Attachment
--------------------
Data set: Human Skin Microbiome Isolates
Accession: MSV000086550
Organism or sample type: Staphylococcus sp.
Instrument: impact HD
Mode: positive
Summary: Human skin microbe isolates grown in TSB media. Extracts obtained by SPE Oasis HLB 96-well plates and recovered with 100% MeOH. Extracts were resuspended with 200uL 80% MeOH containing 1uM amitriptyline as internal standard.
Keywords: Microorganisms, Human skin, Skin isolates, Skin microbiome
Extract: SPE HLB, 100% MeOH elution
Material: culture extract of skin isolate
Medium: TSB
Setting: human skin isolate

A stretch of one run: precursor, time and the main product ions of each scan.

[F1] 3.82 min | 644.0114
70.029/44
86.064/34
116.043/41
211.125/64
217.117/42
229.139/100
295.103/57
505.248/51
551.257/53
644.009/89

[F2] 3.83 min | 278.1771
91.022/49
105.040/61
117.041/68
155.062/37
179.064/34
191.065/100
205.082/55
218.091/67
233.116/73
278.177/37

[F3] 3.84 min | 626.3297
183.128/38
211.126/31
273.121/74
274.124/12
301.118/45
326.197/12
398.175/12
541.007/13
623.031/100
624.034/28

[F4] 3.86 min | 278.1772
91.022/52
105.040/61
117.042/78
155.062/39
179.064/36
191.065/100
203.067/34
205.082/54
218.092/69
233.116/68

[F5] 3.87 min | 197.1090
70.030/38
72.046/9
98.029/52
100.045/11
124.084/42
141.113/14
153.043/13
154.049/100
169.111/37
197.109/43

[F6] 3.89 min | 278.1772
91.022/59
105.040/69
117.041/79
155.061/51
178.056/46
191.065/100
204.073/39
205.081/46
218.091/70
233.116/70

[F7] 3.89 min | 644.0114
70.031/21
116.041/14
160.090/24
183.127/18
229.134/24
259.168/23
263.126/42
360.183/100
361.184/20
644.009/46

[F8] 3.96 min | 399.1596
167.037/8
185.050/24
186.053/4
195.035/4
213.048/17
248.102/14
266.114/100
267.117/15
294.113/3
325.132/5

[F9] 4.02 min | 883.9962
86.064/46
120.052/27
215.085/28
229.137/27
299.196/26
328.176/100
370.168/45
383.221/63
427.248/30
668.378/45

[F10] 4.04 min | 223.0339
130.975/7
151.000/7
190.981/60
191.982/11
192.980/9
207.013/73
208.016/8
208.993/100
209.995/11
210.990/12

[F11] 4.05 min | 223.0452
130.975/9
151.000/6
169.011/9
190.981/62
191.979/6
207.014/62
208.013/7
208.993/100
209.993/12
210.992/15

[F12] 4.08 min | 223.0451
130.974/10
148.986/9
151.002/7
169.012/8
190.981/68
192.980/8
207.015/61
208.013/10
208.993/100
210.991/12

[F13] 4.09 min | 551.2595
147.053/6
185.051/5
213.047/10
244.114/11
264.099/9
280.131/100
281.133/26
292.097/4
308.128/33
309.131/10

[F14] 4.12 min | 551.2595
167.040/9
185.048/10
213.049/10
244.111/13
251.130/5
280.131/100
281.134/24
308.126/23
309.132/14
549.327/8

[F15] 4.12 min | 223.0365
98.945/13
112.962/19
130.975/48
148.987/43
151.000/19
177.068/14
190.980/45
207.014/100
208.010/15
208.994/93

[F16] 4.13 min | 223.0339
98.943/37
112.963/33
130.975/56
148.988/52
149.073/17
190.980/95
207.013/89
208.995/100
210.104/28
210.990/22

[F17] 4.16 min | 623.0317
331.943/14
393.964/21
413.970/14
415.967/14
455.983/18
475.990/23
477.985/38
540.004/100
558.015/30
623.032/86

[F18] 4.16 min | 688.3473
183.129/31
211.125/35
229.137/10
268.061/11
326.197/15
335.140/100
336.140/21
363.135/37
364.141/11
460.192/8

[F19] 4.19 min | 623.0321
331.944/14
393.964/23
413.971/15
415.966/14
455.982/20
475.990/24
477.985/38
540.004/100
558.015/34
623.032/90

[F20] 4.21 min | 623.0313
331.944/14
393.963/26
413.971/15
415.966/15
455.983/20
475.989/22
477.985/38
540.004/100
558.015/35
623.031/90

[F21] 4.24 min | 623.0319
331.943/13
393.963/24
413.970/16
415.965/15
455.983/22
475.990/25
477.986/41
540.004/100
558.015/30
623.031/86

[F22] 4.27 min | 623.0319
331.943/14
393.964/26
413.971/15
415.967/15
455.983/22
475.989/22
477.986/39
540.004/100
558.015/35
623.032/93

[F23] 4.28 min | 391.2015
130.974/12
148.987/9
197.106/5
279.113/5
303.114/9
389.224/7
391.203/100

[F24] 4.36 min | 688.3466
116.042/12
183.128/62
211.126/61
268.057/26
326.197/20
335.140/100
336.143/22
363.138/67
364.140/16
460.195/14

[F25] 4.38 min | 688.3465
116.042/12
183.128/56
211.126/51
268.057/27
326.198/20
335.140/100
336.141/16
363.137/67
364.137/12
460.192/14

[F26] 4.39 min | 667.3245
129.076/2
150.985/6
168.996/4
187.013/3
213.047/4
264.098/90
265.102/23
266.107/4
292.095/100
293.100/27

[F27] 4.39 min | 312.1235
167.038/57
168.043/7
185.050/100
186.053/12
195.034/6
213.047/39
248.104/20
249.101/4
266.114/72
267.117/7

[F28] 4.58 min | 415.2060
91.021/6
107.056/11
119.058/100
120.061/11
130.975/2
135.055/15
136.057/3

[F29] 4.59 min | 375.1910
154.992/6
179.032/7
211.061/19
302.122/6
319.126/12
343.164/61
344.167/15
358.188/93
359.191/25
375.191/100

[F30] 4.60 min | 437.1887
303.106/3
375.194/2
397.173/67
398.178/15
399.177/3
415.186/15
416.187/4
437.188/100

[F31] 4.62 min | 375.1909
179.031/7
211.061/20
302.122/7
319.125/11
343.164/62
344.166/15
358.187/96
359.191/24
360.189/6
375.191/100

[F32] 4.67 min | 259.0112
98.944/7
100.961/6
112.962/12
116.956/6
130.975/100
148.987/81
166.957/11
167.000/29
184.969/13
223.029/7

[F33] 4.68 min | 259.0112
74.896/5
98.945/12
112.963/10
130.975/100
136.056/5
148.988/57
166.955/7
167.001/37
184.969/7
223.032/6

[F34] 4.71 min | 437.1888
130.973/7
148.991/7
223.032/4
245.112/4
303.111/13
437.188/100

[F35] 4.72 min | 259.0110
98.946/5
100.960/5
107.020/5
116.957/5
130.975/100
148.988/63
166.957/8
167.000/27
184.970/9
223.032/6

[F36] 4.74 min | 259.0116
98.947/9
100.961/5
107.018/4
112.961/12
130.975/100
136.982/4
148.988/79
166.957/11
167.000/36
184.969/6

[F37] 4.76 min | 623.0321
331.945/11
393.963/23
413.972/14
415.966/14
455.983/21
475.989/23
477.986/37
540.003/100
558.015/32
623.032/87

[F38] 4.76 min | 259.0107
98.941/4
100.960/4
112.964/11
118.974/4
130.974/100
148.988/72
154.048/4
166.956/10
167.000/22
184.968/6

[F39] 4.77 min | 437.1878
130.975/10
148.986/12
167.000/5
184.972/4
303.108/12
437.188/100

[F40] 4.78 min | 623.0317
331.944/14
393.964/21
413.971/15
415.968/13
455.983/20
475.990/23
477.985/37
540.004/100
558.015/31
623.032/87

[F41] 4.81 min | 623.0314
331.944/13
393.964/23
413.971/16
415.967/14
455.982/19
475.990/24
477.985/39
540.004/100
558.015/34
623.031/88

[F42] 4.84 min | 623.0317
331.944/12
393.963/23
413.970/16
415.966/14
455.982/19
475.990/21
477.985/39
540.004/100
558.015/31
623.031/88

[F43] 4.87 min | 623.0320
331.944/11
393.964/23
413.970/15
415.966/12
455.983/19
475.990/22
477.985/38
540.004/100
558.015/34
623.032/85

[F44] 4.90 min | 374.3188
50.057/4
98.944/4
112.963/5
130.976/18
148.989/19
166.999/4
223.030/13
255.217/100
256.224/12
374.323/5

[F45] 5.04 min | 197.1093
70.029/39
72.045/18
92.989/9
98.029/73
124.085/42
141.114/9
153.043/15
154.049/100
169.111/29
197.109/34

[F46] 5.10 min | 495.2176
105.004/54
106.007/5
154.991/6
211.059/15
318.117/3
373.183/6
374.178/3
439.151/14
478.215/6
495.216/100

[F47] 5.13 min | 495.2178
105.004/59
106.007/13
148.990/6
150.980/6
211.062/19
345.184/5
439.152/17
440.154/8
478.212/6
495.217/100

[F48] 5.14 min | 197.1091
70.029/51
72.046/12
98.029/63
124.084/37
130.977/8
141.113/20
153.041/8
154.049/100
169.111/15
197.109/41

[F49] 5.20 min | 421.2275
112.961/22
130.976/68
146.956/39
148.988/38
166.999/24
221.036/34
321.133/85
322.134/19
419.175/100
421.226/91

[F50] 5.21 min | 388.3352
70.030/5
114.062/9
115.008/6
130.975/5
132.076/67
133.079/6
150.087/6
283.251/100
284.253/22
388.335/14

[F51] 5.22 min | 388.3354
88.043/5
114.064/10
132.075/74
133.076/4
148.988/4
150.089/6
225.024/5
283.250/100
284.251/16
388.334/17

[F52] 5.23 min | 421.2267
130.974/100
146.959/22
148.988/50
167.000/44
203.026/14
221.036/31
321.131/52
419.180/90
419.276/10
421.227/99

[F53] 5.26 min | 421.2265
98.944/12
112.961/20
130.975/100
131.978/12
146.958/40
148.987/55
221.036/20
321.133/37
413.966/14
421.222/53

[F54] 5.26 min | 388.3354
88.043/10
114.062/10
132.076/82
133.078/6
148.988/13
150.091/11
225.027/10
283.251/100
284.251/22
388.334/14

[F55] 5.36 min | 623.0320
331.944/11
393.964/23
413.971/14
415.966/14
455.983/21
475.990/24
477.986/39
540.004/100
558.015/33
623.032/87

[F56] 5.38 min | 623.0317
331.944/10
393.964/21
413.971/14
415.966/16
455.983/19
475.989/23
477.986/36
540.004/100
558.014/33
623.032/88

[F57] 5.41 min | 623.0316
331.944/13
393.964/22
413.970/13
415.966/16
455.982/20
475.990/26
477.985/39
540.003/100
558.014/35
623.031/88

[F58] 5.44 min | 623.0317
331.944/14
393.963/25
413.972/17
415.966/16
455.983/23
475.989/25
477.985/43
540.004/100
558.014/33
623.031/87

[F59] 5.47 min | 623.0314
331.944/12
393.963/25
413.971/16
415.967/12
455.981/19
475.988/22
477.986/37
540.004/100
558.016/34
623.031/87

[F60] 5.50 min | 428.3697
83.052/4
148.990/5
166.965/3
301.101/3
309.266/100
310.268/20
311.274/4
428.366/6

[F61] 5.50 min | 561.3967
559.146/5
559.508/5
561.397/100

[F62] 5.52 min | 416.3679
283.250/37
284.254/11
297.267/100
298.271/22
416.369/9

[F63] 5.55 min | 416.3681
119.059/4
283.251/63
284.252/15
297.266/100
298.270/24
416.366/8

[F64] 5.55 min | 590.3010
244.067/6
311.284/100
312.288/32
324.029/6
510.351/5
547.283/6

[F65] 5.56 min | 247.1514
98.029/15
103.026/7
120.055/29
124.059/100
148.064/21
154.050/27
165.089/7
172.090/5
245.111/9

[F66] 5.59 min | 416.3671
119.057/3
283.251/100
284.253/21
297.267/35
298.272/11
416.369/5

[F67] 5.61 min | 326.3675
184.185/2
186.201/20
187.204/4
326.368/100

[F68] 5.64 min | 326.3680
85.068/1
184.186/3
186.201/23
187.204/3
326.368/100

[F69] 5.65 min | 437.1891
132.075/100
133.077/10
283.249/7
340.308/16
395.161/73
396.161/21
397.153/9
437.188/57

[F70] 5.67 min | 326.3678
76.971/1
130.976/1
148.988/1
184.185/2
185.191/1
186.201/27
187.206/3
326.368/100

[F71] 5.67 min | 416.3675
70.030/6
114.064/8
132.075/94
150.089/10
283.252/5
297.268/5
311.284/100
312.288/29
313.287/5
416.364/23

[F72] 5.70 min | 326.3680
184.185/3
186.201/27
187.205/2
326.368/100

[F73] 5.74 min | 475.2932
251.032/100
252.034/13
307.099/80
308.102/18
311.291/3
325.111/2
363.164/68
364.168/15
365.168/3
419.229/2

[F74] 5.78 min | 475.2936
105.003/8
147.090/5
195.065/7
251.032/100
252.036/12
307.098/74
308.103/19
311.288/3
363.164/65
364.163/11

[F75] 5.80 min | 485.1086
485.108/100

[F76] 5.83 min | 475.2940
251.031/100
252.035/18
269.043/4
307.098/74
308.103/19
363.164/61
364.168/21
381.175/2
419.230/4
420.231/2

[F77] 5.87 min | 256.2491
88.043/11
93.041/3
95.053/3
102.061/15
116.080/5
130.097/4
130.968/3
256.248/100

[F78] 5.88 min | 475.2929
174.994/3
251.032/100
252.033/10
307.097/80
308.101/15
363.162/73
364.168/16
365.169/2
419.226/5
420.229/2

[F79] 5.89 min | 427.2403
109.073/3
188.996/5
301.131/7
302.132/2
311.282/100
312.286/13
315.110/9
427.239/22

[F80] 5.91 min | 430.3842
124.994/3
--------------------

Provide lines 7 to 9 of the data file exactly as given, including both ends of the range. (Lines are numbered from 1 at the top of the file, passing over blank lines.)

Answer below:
Keywords: Microorganisms, Human skin, Skin isolates, Skin microbiome
Extract: SPE HLB, 100% MeOH elution
Material: culture extract of skin isolate